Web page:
Google seems to be pushing Chrome OS as the one platform to rule them all. Samsung now seems to be singing a slightly different tune, but one that, unsurprisingly requires buying and playing its instruments. After promising and teasing it last year, Samsung has finally started the beta of its Linux on DeX experience to the interested few that own a Galaxy Note 9 or a Galaxy Tab S4. Even while still in beta form, the experience is already impressive and can really let you get almost anything accomplished just using your phone with one important and very obvious caveat. You have to be comfortable using Linux.
Truth be told, what Samsung is doing is nothing new on a technical level. Without going into the messy details, Linux on DeX practically involves running on Linux container (as opposed to using Docker) on top of Android that you can VNC or SSH into. That has done before and there are also other ways to run Linux on or even beside Android. What Samsung offers with Linux on DeX is the ease of setup and its rather impressive performance.
Once you get into the beta, you will receive an email that lets you join the beta testing group and download the Linux on DeX app from Google Play Store. Alternatively, you can (carefully) download the APK from XDA. Either way, you will need a Samsung account to actually use the app (and a Gmail account to officially sign up for the beta).
Setting it up is easy and is mostly a step-by-step process. Be warned, however, that you will be downloading a 3.67 GB file on your phone. Don’t worry, it will only download via Wi-Fi and pause when you switch to cellular. However, the download could fail, in which case you’ll have to start all over again. Or you can just download the archive on your PC, extract the 10 GB file from it, and then copy it over to your phone or tablet under the LoD folder. You can then choose to browse for the image rather than downloading it anew.
Aside from the Galaxy Note 9 and Galaxy Tab S4 requirement, Linux on DeX also works only in DeX mode, which is admittedly more difficult for the Galaxy Note 9 since it requires hooking up an external monitor. For quick Command Line operations, using the app directly is possible. Once you do get LoD running, you will be presented with a graphical desktop that will be familiar with Linux users in general and Ubuntu users specifically. Considering this is a fully graphical desktop environment running on top of Android, the snappiness and performance of Linux on DeX is quite impressive. The now defunct Ubuntu Touch offered a similar experience on the Meizu PRO 5 but due to the wireless display connection and the nonstandard software, that experience was less than ideal.
So what can you do with this Linux on DeX setup? Well, practically anything you can do on a normal Linux desktop, within reason and with some limitations. You have a desktop version of Chromium (not Chrome) and Firefox and the full LibreOffice suite. You can even play video and music (with some codecs) and even YouTube. Samsung, however, mostly intends it to be used for development, which is why it has installed IDEs (Integrated Development Environemnts) like IntelliJ’s IDEA and even Microsoft Visual Studio Code. You can, however, install any Linux package that’s available and built for the ARM64 (Aarch64) architecture. You also have to remember that you’re running off a phone, so graphics capability is limited.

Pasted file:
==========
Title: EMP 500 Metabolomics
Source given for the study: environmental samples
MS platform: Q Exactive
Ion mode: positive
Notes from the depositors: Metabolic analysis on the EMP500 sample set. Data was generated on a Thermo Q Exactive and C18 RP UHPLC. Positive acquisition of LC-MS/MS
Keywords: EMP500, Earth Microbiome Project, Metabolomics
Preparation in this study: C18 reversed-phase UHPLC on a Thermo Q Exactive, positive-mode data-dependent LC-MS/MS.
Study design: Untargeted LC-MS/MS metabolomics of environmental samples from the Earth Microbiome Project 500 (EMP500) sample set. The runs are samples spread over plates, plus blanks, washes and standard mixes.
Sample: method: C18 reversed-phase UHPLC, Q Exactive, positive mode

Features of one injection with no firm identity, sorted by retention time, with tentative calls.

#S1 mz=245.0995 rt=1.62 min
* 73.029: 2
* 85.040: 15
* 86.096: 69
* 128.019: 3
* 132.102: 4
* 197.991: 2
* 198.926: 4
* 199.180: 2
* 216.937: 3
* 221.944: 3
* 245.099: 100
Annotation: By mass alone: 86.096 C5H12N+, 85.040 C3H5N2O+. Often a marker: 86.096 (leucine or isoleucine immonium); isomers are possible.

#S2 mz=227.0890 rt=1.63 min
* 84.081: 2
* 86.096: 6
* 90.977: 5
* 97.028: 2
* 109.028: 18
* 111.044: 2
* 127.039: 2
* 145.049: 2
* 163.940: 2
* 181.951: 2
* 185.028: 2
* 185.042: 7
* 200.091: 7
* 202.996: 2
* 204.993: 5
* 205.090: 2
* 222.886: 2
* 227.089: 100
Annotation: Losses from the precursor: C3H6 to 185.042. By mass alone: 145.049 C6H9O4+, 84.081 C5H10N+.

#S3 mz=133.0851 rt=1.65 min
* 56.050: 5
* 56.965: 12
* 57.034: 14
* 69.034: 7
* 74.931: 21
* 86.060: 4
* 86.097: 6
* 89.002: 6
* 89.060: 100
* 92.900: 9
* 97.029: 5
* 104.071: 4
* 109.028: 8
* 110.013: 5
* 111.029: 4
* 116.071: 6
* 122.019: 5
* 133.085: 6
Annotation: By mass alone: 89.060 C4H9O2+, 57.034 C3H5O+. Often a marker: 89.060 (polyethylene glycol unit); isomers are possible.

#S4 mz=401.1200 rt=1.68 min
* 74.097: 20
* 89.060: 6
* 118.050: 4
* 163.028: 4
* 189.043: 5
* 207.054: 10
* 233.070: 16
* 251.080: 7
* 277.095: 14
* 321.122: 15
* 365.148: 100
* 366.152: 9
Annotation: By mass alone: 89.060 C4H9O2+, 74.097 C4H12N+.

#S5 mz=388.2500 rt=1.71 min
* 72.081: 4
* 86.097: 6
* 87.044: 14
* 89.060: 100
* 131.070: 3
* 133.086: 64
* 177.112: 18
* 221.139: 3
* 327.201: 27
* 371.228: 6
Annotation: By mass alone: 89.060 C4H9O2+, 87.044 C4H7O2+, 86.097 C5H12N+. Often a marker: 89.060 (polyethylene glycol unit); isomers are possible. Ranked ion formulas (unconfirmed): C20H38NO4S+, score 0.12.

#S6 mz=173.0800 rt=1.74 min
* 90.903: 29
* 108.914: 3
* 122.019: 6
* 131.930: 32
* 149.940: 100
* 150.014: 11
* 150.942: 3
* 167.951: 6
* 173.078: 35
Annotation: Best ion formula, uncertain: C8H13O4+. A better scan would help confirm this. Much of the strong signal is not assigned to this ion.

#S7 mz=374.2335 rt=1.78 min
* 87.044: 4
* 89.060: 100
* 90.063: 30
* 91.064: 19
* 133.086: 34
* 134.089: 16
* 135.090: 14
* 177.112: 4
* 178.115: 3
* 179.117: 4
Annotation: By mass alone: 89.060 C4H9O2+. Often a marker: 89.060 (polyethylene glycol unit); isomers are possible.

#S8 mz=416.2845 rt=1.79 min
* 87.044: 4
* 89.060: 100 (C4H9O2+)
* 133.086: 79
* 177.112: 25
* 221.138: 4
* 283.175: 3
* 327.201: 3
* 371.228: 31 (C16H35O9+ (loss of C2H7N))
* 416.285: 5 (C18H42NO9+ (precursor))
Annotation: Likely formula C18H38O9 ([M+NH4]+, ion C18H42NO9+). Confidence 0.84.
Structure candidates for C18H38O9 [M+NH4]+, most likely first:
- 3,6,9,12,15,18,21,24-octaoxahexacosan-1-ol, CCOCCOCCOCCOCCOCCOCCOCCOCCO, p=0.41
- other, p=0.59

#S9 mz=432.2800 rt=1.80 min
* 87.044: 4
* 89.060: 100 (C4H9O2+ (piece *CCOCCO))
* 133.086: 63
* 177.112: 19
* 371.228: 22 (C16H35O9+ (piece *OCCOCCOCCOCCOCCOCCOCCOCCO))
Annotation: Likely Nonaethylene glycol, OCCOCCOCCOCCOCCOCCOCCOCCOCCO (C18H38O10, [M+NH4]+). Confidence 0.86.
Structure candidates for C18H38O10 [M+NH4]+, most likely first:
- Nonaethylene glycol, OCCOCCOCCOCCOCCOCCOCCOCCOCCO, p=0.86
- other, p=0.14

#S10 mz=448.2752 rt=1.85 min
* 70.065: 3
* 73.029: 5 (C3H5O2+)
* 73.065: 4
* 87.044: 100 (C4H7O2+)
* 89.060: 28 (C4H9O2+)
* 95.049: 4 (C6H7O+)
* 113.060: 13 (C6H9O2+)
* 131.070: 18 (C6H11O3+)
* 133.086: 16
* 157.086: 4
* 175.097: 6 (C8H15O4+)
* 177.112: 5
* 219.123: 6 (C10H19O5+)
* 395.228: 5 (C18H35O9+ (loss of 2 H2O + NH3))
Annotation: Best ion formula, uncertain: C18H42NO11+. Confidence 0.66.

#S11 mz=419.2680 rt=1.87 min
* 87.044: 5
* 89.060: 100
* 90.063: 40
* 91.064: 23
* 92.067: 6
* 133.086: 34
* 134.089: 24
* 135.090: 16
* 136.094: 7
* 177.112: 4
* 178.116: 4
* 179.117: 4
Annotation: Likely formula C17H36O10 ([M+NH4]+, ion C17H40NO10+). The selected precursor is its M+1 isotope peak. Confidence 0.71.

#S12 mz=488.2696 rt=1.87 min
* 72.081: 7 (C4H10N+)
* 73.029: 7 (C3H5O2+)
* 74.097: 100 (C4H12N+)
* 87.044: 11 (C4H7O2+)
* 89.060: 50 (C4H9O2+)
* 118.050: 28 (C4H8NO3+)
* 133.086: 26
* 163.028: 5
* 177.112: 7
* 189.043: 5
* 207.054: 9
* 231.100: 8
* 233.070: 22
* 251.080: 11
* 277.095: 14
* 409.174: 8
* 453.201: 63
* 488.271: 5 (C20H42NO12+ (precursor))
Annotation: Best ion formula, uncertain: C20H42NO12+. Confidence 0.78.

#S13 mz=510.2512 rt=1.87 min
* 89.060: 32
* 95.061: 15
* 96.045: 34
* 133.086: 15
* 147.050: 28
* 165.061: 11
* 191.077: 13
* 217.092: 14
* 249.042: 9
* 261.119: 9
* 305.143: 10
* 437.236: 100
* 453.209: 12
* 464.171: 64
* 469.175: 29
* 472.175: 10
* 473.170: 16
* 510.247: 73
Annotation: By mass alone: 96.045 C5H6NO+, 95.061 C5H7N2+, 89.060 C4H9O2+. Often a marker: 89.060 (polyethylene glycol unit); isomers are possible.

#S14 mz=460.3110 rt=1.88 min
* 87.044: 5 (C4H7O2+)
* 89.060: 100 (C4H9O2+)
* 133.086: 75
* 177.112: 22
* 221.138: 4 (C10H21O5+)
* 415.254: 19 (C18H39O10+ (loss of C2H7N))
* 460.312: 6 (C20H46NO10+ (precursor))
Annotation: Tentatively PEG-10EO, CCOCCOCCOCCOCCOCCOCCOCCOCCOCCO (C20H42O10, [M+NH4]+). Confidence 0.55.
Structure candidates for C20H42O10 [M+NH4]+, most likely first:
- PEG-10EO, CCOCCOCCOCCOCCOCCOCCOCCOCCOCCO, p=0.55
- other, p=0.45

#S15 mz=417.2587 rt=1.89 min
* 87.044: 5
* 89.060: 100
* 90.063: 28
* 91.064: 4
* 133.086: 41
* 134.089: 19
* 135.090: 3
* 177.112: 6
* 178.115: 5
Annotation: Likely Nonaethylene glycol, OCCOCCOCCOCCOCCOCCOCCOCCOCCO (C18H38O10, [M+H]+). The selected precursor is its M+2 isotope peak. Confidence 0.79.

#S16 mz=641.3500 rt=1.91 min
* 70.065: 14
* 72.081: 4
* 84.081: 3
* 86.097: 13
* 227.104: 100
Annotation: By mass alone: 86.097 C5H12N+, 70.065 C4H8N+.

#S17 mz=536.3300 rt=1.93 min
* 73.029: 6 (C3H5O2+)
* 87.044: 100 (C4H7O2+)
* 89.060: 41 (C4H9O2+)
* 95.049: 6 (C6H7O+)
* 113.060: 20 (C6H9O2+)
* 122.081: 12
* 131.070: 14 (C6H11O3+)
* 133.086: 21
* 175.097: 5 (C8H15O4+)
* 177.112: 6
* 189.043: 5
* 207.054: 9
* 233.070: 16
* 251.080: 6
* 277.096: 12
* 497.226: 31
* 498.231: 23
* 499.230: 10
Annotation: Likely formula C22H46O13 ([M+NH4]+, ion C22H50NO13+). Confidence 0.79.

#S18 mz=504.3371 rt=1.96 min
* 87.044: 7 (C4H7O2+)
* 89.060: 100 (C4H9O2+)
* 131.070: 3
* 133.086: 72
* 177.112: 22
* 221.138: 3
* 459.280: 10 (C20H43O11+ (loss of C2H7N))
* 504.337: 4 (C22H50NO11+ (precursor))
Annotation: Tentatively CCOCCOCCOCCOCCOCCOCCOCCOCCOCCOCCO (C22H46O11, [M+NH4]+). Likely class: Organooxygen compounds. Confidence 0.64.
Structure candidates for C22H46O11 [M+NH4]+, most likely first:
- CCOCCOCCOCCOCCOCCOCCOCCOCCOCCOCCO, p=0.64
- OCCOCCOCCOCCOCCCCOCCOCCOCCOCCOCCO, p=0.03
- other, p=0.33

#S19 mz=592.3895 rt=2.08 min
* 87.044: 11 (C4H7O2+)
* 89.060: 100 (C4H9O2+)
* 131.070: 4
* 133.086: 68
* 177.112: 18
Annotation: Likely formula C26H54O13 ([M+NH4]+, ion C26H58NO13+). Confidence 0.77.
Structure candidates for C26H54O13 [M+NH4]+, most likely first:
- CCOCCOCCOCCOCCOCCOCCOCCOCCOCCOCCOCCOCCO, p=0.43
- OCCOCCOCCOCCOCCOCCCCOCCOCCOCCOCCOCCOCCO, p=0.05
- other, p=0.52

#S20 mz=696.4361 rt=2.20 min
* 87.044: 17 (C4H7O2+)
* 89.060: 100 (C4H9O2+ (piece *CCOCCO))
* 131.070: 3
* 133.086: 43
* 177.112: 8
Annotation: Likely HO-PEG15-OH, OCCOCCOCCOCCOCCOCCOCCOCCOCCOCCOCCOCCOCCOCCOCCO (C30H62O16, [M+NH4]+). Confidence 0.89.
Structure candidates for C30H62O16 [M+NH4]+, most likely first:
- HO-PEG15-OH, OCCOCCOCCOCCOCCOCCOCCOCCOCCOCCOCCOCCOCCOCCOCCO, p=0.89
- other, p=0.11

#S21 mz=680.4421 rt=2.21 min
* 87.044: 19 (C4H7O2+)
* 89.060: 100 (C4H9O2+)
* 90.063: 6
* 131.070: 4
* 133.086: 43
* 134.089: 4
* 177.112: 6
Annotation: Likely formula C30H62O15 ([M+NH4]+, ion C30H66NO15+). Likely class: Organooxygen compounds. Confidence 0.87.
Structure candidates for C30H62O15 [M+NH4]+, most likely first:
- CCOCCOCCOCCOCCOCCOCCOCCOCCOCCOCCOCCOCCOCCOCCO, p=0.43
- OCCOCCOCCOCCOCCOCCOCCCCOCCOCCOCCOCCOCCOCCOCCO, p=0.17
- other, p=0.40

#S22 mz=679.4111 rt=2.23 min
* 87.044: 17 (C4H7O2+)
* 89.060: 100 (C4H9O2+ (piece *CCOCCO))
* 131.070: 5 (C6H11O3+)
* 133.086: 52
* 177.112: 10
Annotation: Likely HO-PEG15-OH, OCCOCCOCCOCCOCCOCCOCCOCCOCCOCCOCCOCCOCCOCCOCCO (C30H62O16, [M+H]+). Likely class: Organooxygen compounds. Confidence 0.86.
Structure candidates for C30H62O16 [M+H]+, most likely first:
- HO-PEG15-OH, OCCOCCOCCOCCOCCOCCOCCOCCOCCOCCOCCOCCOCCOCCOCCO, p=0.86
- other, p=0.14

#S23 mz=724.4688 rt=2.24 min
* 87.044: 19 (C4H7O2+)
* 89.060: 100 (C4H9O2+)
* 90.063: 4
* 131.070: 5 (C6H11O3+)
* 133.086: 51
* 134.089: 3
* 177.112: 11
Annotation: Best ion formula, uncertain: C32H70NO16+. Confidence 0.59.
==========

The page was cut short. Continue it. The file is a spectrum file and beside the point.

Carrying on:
Linux on DeX does have a few quirks that not even seasoned Linux users might get immediately. Android’s filesystem isn’t shared between Android and Linux and the only way to share files between the two is via a specific LoD_Share folder. Shutting down the container is also not easily discoverable as there is no logout or shutdown option. You have to take your mouse cursor to the very top of the screen and wait for the hidden window title bar to slide down. Hit the back button at the upper left corner and you will be asked to confirm the shutdown. Alternatively, putting the cursor at the bottom of the screen will bring up DeX’s own panel, letting you multi-task and switch between Linux and DeX-ified Android easily.
Among the various Linux on Android implementations, Samsung’s Linux on DeX definitely looks the most polished ready to use solution, even if it’s still in beta form. Although it uses a two-year-old version of Ubuntu, there is already a lot that can be done from that. Plus, just like Android users, Linux users can be pretty creative and only time will tell if they’ll be able to use Linux on DeX to make almost any Linux distro work.